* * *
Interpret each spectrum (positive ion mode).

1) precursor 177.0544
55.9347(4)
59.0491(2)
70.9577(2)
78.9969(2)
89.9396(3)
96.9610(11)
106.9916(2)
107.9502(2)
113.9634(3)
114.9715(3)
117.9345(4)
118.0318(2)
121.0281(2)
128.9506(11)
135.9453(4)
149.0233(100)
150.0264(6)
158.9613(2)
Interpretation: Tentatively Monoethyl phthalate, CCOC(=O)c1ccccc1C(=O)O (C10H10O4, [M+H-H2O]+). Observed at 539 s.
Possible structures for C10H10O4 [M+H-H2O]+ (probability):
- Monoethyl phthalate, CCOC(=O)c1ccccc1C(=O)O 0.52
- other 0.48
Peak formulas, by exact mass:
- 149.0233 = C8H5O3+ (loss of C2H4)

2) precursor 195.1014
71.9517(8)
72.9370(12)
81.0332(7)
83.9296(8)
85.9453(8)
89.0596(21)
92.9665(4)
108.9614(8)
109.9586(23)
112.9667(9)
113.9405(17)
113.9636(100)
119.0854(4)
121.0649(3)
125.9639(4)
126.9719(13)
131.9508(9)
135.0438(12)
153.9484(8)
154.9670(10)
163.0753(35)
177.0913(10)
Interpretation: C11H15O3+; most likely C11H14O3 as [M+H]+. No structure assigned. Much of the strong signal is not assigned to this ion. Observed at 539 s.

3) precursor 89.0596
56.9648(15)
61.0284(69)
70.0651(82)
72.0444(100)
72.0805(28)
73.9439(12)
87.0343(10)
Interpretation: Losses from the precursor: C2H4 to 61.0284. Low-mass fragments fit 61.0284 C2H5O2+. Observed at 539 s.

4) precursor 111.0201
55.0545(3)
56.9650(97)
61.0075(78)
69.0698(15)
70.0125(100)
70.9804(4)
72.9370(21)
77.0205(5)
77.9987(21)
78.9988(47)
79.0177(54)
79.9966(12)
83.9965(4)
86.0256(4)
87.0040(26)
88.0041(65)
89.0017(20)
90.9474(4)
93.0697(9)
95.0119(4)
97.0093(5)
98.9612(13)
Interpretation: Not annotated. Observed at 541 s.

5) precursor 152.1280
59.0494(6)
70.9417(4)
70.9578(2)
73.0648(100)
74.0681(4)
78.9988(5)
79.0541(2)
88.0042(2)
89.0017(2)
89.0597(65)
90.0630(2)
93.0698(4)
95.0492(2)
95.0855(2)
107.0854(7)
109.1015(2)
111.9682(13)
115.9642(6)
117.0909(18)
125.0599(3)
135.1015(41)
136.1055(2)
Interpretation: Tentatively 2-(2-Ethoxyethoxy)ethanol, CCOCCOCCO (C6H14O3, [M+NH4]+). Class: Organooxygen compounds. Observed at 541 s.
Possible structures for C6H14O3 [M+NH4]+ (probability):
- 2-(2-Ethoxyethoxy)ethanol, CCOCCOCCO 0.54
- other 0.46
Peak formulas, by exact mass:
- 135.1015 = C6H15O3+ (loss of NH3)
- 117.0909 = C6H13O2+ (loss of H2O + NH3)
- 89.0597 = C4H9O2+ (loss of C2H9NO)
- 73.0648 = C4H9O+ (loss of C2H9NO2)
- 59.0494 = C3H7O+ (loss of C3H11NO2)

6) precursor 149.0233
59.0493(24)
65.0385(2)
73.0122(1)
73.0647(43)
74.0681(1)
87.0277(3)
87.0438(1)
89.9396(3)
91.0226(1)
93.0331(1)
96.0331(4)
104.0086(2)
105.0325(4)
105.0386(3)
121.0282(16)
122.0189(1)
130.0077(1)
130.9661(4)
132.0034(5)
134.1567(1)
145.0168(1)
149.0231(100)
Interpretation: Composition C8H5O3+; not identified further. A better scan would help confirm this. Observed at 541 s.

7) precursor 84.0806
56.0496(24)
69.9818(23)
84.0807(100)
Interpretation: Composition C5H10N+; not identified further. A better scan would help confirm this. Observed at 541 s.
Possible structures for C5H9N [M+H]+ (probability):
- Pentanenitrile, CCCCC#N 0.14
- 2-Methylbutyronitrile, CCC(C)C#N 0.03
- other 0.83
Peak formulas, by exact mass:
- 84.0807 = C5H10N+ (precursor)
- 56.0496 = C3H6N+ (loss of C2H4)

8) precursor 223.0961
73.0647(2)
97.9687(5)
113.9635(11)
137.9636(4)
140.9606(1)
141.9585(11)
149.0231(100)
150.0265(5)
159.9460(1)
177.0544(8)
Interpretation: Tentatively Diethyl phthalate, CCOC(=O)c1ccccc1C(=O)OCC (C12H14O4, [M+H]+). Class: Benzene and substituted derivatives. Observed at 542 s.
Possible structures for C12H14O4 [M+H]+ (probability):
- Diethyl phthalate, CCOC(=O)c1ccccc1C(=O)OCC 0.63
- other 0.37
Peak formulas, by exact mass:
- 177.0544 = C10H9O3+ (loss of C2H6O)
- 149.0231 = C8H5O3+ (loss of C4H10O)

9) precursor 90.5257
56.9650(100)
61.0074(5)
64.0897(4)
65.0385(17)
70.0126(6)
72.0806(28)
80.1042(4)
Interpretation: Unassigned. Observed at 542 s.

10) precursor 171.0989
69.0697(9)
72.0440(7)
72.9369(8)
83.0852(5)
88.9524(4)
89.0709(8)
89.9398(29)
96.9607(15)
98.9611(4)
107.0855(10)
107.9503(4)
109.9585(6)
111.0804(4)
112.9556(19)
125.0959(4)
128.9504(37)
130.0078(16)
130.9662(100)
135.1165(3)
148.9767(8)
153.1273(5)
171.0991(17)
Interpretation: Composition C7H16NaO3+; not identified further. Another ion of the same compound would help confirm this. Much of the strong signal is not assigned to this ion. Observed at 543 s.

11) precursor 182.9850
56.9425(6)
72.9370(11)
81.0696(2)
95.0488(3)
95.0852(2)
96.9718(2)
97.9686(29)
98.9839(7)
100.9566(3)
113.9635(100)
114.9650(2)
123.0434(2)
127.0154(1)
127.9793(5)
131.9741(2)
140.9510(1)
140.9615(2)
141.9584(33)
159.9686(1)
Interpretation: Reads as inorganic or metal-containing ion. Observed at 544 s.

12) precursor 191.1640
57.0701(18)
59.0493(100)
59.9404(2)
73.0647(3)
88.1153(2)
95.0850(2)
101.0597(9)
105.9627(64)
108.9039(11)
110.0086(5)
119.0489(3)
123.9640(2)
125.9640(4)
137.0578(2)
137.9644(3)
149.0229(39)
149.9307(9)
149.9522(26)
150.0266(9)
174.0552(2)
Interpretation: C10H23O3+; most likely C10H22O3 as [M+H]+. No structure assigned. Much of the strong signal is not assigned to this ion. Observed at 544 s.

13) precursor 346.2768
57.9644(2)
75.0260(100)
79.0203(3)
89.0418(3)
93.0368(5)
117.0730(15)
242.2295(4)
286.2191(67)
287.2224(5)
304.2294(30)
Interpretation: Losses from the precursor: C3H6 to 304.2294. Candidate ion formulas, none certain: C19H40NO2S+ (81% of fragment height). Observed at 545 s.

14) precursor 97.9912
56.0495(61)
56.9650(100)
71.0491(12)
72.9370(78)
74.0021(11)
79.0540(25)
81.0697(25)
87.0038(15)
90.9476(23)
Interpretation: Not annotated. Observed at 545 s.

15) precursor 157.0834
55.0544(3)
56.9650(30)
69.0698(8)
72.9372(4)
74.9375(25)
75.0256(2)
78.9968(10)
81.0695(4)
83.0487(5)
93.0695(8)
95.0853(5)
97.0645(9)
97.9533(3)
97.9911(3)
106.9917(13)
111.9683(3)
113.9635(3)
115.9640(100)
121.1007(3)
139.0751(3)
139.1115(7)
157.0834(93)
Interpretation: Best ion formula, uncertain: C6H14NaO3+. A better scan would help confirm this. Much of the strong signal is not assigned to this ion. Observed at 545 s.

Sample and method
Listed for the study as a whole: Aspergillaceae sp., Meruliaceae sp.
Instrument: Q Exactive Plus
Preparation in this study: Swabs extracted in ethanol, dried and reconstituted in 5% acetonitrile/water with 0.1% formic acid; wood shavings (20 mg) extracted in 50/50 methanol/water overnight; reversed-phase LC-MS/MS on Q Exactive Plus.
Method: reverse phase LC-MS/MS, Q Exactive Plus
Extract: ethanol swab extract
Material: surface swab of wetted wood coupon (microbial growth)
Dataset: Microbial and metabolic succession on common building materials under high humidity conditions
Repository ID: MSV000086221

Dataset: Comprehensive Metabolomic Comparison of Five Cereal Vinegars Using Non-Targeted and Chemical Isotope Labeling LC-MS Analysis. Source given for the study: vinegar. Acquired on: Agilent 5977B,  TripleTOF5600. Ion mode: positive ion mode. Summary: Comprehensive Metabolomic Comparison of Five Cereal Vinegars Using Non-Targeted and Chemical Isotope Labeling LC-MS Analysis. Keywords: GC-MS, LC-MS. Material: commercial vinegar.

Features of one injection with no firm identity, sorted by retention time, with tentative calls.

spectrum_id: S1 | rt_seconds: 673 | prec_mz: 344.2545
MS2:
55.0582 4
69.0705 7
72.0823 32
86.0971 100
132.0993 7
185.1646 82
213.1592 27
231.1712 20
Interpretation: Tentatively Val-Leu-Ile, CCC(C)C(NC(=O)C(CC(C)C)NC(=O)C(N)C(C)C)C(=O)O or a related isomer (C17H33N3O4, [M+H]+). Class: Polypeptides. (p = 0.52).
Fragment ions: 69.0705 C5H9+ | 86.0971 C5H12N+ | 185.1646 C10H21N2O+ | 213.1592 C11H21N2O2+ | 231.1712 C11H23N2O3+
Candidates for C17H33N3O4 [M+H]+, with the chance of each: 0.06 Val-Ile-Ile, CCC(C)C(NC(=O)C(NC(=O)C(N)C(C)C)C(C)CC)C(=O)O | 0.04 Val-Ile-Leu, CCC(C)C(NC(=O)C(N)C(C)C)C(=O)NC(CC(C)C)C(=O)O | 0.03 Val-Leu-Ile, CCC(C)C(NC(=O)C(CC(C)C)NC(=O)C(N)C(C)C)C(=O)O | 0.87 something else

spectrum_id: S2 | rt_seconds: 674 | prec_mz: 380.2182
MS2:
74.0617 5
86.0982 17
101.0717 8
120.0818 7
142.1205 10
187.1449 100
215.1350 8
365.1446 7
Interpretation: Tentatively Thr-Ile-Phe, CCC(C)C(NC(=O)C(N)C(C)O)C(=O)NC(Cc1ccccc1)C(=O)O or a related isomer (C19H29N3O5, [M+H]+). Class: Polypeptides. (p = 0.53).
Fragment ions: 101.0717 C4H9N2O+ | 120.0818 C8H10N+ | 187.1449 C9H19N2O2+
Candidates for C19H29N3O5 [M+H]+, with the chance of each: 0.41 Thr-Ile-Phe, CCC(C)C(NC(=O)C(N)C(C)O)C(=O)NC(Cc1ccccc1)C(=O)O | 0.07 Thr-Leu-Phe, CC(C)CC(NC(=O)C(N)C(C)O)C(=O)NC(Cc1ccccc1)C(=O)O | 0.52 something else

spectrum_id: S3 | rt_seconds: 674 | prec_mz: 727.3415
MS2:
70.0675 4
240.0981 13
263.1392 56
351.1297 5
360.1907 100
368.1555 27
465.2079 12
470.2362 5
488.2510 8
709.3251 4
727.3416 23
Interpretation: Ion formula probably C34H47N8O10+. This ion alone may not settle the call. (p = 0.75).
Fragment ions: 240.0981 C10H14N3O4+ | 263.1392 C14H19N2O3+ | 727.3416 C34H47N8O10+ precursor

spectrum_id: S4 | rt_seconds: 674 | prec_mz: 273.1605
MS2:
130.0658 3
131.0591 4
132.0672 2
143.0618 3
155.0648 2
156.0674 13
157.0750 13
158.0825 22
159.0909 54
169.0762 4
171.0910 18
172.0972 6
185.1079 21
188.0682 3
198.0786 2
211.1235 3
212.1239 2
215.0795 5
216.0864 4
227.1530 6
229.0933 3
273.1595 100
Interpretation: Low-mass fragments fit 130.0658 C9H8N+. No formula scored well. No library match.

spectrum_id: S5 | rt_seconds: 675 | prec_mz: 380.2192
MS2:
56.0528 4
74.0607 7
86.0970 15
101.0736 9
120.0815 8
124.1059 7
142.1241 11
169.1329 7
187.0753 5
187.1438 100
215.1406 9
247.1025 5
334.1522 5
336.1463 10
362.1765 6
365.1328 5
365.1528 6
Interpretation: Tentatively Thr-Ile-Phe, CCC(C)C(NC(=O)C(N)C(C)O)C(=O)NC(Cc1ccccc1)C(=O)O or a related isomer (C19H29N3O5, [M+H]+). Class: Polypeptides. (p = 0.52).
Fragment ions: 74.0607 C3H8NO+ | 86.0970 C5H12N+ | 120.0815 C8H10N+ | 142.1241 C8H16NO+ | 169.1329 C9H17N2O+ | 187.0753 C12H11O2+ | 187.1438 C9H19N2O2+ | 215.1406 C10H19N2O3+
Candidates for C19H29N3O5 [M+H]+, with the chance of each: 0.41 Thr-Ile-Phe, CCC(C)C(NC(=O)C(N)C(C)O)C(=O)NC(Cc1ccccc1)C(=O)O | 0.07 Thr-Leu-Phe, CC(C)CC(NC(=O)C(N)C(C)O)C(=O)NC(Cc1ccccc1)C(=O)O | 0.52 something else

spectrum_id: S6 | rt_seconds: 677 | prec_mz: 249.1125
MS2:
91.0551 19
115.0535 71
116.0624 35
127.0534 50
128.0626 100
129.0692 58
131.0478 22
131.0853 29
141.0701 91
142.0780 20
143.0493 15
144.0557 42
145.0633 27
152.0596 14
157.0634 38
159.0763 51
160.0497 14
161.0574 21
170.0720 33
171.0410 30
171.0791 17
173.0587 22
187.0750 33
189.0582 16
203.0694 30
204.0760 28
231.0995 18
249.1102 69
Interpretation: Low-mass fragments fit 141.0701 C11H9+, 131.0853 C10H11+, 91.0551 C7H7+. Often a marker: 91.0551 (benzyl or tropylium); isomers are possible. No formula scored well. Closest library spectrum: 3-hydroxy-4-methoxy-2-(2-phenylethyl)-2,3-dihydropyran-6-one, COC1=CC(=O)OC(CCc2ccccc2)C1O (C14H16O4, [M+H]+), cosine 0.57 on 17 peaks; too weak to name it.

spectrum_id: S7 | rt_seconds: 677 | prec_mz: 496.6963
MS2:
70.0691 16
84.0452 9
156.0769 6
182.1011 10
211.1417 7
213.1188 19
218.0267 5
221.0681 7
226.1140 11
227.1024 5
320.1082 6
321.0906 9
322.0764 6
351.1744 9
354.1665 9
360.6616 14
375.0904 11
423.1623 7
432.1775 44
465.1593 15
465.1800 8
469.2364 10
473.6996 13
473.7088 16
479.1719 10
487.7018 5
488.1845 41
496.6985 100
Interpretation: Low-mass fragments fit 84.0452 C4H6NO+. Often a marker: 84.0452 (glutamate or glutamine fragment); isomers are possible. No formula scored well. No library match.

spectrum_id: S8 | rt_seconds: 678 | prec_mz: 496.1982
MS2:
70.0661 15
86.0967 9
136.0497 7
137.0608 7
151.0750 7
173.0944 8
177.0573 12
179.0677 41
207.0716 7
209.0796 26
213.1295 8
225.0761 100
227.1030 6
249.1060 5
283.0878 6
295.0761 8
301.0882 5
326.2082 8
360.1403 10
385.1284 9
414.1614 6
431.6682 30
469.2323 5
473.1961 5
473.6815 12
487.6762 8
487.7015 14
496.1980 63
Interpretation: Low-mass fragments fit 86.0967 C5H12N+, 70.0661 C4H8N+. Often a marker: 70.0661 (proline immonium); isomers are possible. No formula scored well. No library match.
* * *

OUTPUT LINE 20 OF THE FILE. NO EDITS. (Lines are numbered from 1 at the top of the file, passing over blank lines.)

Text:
158.9613(2)